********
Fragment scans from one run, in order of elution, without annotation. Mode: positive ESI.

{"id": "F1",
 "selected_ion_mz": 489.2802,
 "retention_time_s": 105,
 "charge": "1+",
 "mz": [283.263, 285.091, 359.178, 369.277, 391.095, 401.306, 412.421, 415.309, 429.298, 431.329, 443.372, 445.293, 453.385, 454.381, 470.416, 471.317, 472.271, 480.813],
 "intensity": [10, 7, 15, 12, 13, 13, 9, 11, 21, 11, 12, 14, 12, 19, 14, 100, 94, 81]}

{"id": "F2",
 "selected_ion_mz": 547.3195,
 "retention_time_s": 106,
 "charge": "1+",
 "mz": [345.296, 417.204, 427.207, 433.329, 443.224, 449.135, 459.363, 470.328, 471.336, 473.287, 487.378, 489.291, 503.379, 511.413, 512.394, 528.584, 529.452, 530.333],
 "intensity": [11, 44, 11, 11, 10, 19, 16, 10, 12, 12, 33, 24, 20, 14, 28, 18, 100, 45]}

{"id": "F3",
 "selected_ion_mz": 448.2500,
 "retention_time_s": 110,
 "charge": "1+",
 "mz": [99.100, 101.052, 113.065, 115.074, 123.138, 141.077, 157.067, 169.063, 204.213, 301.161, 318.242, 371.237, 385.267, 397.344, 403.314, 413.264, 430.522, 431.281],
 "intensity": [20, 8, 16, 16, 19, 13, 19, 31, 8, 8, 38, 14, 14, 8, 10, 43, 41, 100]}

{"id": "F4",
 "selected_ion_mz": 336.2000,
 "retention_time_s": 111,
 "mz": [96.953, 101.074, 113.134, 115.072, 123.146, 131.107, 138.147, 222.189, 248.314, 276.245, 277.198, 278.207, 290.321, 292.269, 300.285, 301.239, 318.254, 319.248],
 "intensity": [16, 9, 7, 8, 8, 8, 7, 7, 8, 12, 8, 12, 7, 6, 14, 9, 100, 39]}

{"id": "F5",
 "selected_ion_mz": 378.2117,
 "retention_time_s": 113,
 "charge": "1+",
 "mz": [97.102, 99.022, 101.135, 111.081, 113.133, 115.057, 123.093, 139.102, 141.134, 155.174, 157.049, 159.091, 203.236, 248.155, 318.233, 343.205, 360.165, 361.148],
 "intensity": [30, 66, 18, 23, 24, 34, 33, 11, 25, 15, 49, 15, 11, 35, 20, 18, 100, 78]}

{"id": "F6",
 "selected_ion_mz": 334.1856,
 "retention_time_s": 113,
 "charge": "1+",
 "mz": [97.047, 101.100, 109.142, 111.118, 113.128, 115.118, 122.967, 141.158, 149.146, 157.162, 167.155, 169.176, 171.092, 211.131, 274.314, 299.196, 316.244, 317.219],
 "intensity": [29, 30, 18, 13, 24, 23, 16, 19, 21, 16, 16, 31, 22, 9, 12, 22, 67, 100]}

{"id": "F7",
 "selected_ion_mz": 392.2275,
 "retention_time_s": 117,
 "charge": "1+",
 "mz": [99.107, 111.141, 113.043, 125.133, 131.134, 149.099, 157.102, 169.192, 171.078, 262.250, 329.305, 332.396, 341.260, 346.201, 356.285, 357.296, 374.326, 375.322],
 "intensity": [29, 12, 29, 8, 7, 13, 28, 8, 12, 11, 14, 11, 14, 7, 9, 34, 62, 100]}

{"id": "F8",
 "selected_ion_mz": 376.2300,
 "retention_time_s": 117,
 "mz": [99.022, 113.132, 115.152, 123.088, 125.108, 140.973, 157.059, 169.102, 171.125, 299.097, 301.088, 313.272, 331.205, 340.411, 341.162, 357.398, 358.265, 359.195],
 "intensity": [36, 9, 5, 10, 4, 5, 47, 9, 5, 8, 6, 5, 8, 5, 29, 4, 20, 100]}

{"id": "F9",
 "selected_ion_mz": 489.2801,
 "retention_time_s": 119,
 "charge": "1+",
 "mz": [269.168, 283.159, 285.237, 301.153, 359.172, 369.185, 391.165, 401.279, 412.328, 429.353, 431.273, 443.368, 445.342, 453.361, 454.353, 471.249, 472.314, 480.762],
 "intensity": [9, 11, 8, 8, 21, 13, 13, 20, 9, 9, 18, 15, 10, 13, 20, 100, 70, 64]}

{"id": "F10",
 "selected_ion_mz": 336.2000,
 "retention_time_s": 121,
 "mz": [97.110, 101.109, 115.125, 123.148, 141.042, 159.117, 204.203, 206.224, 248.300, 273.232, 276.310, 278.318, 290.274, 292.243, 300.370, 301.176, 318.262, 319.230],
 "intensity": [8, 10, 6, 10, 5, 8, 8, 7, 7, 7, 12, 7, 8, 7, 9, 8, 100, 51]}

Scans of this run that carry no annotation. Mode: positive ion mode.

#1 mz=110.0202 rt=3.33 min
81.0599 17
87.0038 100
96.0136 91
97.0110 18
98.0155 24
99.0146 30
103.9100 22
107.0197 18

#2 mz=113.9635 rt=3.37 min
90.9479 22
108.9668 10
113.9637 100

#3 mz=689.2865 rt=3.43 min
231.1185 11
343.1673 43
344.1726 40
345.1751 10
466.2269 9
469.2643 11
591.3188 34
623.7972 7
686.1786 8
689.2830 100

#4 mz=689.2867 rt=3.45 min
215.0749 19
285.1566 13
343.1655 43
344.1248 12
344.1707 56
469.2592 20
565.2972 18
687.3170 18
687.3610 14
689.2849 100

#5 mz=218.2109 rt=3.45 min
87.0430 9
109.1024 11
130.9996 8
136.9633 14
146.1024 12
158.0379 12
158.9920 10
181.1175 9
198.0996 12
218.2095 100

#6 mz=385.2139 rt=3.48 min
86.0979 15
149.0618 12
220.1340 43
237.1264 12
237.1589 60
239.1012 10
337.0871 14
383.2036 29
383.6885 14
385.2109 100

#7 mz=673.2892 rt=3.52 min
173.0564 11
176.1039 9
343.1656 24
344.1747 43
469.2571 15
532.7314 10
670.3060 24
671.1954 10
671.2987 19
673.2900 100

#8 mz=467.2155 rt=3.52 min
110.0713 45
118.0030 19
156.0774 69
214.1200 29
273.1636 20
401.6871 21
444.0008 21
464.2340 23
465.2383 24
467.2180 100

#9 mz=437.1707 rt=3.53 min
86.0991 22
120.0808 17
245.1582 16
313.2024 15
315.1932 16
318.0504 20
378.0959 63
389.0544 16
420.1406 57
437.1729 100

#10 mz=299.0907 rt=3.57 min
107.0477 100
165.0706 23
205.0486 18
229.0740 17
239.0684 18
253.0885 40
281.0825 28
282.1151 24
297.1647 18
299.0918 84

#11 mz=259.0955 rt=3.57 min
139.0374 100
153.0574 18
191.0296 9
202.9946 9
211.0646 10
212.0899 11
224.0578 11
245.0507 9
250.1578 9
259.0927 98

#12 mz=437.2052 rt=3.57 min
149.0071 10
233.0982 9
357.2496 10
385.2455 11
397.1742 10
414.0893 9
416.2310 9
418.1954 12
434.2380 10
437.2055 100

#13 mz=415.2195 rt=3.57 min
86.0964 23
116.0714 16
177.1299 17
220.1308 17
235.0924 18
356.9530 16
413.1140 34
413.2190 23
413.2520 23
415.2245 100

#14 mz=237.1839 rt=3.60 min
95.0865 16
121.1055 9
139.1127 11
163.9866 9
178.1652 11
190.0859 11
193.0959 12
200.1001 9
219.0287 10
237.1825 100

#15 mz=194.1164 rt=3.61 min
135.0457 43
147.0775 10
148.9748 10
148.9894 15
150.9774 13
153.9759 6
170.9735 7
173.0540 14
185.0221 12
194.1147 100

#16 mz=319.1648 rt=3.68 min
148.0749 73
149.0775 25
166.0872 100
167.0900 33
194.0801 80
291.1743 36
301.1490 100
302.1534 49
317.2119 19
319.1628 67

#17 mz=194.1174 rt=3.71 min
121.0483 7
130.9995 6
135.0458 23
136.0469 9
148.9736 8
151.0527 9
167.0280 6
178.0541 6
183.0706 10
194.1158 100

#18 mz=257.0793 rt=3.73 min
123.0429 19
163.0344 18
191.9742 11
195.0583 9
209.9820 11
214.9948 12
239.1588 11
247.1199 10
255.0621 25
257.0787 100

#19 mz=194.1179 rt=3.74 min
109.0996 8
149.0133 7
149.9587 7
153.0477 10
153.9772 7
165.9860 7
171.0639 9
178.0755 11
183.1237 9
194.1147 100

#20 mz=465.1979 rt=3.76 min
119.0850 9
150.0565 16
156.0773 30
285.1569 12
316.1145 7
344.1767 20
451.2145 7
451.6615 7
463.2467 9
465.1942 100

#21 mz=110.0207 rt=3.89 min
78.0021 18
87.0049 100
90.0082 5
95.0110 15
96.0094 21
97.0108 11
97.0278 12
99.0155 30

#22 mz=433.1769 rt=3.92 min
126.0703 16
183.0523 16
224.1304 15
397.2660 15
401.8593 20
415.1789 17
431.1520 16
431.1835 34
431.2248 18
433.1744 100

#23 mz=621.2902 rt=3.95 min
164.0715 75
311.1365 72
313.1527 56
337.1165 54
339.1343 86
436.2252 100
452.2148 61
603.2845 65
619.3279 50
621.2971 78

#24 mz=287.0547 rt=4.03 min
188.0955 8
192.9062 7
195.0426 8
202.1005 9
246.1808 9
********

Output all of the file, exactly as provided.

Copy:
Fragment scans from one run, in order of elution, without annotation. Mode: positive ESI.

{"id": "F1",
 "selected_ion_mz": 489.2802,
 "retention_time_s": 105,
 "charge": "1+",
 "mz": [283.263, 285.091, 359.178, 369.277, 391.095, 401.306, 412.421, 415.309, 429.298, 431.329, 443.372, 445.293, 453.385, 454.381, 470.416, 471.317, 472.271, 480.813],
 "intensity": [10, 7, 15, 12, 13, 13, 9, 11, 21, 11, 12, 14, 12, 19, 14, 100, 94, 81]}

{"id": "F2",
 "selected_ion_mz": 547.3195,
 "retention_time_s": 106,
 "charge": "1+",
 "mz": [345.296, 417.204, 427.207, 433.329, 443.224, 449.135, 459.363, 470.328, 471.336, 473.287, 487.378, 489.291, 503.379, 511.413, 512.394, 528.584, 529.452, 530.333],
 "intensity": [11, 44, 11, 11, 10, 19, 16, 10, 12, 12, 33, 24, 20, 14, 28, 18, 100, 45]}

{"id": "F3",
 "selected_ion_mz": 448.2500,
 "retention_time_s": 110,
 "charge": "1+",
 "mz": [99.100, 101.052, 113.065, 115.074, 123.138, 141.077, 157.067, 169.063, 204.213, 301.161, 318.242, 371.237, 385.267, 397.344, 403.314, 413.264, 430.522, 431.281],
 "intensity": [20, 8, 16, 16, 19, 13, 19, 31, 8, 8, 38, 14, 14, 8, 10, 43, 41, 100]}

{"id": "F4",
 "selected_ion_mz": 336.2000,
 "retention_time_s": 111,
 "mz": [96.953, 101.074, 113.134, 115.072, 123.146, 131.107, 138.147, 222.189, 248.314, 276.245, 277.198, 278.207, 290.321, 292.269, 300.285, 301.239, 318.254, 319.248],
 "intensity": [16, 9, 7, 8, 8, 8, 7, 7, 8, 12, 8, 12, 7, 6, 14, 9, 100, 39]}

{"id": "F5",
 "selected_ion_mz": 378.2117,
 "retention_time_s": 113,
 "charge": "1+",
 "mz": [97.102, 99.022, 101.135, 111.081, 113.133, 115.057, 123.093, 139.102, 141.134, 155.174, 157.049, 159.091, 203.236, 248.155, 318.233, 343.205, 360.165, 361.148],
 "intensity": [30, 66, 18, 23, 24, 34, 33, 11, 25, 15, 49, 15, 11, 35, 20, 18, 100, 78]}

{"id": "F6",
 "selected_ion_mz": 334.1856,
 "retention_time_s": 113,
 "charge": "1+",
 "mz": [97.047, 101.100, 109.142, 111.118, 113.128, 115.118, 122.967, 141.158, 149.146, 157.162, 167.155, 169.176, 171.092, 211.131, 274.314, 299.196, 316.244, 317.219],
 "intensity": [29, 30, 18, 13, 24, 23, 16, 19, 21, 16, 16, 31, 22, 9, 12, 22, 67, 100]}

{"id": "F7",
 "selected_ion_mz": 392.2275,
 "retention_time_s": 117,
 "charge": "1+",
 "mz": [99.107, 111.141, 113.043, 125.133, 131.134, 149.099, 157.102, 169.192, 171.078, 262.250, 329.305, 332.396, 341.260, 346.201, 356.285, 357.296, 374.326, 375.322],
 "intensity": [29, 12, 29, 8, 7, 13, 28, 8, 12, 11, 14, 11, 14, 7, 9, 34, 62, 100]}

{"id": "F8",
 "selected_ion_mz": 376.2300,
 "retention_time_s": 117,
 "mz": [99.022, 113.132, 115.152, 123.088, 125.108, 140.973, 157.059, 169.102, 171.125, 299.097, 301.088, 313.272, 331.205, 340.411, 341.162, 357.398, 358.265, 359.195],
 "intensity": [36, 9, 5, 10, 4, 5, 47, 9, 5, 8, 6, 5, 8, 5, 29, 4, 20, 100]}

{"id": "F9",
 "selected_ion_mz": 489.2801,
 "retention_time_s": 119,
 "charge": "1+",
 "mz": [269.168, 283.159, 285.237, 301.153, 359.172, 369.185, 391.165, 401.279, 412.328, 429.353, 431.273, 443.368, 445.342, 453.361, 454.353, 471.249, 472.314, 480.762],
 "intensity": [9, 11, 8, 8, 21, 13, 13, 20, 9, 9, 18, 15, 10, 13, 20, 100, 70, 64]}

{"id": "F10",
 "selected_ion_mz": 336.2000,
 "retention_time_s": 121,
 "mz": [97.110, 101.109, 115.125, 123.148, 141.042, 159.117, 204.203, 206.224, 248.300, 273.232, 276.310, 278.318, 290.274, 292.243, 300.370, 301.176, 318.262, 319.230],
 "intensity": [8, 10, 6, 10, 5, 8, 8, 7, 7, 7, 12, 7, 8, 7, 9, 8, 100, 51]}

Scans of this run that carry no annotation. Mode: positive ion mode.

#1 mz=110.0202 rt=3.33 min
81.0599 17
87.0038 100
96.0136 91
97.0110 18
98.0155 24
99.0146 30
103.9100 22
107.0197 18

#2 mz=113.9635 rt=3.37 min
90.9479 22
108.9668 10
113.9637 100

#3 mz=689.2865 rt=3.43 min
231.1185 11
343.1673 43
344.1726 40
345.1751 10
466.2269 9
469.2643 11
591.3188 34
623.7972 7
686.1786 8
689.2830 100

#4 mz=689.2867 rt=3.45 min
215.0749 19
285.1566 13
343.1655 43
344.1248 12
344.1707 56
469.2592 20
565.2972 18
687.3170 18
687.3610 14
689.2849 100

#5 mz=218.2109 rt=3.45 min
87.0430 9
109.1024 11
130.9996 8
136.9633 14
146.1024 12
158.0379 12
158.9920 10
181.1175 9
198.0996 12
218.2095 100

#6 mz=385.2139 rt=3.48 min
86.0979 15
149.0618 12
220.1340 43
237.1264 12
237.1589 60
239.1012 10
337.0871 14
383.2036 29
383.6885 14
385.2109 100

#7 mz=673.2892 rt=3.52 min
173.0564 11
176.1039 9
343.1656 24
344.1747 43
469.2571 15
532.7314 10
670.3060 24
671.1954 10
671.2987 19
673.2900 100

#8 mz=467.2155 rt=3.52 min
110.0713 45
118.0030 19
156.0774 69
214.1200 29
273.1636 20
401.6871 21
444.0008 21
464.2340 23
465.2383 24
467.2180 100

#9 mz=437.1707 rt=3.53 min
86.0991 22
120.0808 17
245.1582 16
313.2024 15
315.1932 16
318.0504 20
378.0959 63
389.0544 16
420.1406 57
437.1729 100

#10 mz=299.0907 rt=3.57 min
107.0477 100
165.0706 23
205.0486 18
229.0740 17
239.0684 18
253.0885 40
281.0825 28
282.1151 24
297.1647 18
299.0918 84

#11 mz=259.0955 rt=3.57 min
139.0374 100
153.0574 18
191.0296 9
202.9946 9
211.0646 10
212.0899 11
224.0578 11
245.0507 9
250.1578 9
259.0927 98

#12 mz=437.2052 rt=3.57 min
149.0071 10
233.0982 9
357.2496 10
385.2455 11
397.1742 10
414.0893 9
416.2310 9
418.1954 12
434.2380 10
437.2055 100

#13 mz=415.2195 rt=3.57 min
86.0964 23
116.0714 16
177.1299 17
220.1308 17
235.0924 18
356.9530 16
413.1140 34
413.2190 23
413.2520 23
415.2245 100

#14 mz=237.1839 rt=3.60 min
95.0865 16
121.1055 9
139.1127 11
163.9866 9
178.1652 11
190.0859 11
193.0959 12
200.1001 9
219.0287 10
237.1825 100

#15 mz=194.1164 rt=3.61 min
135.0457 43
147.0775 10
148.9748 10
148.9894 15
150.9774 13
153.9759 6
170.9735 7
173.0540 14
185.0221 12
194.1147 100

#16 mz=319.1648 rt=3.68 min
148.0749 73
149.0775 25
166.0872 100
167.0900 33
194.0801 80
291.1743 36
301.1490 100
302.1534 49
317.2119 19
319.1628 67

#17 mz=194.1174 rt=3.71 min
121.0483 7
130.9995 6
135.0458 23
136.0469 9
148.9736 8
151.0527 9
167.0280 6
178.0541 6
183.0706 10
194.1158 100

#18 mz=257.0793 rt=3.73 min
123.0429 19
163.0344 18
191.9742 11
195.0583 9
209.9820 11
214.9948 12
239.1588 11
247.1199 10
255.0621 25
257.0787 100

#19 mz=194.1179 rt=3.74 min
109.0996 8
149.0133 7
149.9587 7
153.0477 10
153.9772 7
165.9860 7
171.0639 9
178.0755 11
183.1237 9
194.1147 100

#20 mz=465.1979 rt=3.76 min
119.0850 9
150.0565 16
156.0773 30
285.1569 12
316.1145 7
344.1767 20
451.2145 7
451.6615 7
463.2467 9
465.1942 100

#21 mz=110.0207 rt=3.89 min
78.0021 18
87.0049 100
90.0082 5
95.0110 15
96.0094 21
97.0108 11
97.0278 12
99.0155 30

#22 mz=433.1769 rt=3.92 min
126.0703 16
183.0523 16
224.1304 15
397.2660 15
401.8593 20
415.1789 17
431.1520 16
431.1835 34
431.2248 18
433.1744 100

#23 mz=621.2902 rt=3.95 min
164.0715 75
311.1365 72
313.1527 56
337.1165 54
339.1343 86
436.2252 100
452.2148 61
603.2845 65
619.3279 50
621.2971 78

#24 mz=287.0547 rt=4.03 min
188.0955 8
192.9062 7
195.0426 8
202.1005 9
246.1808 9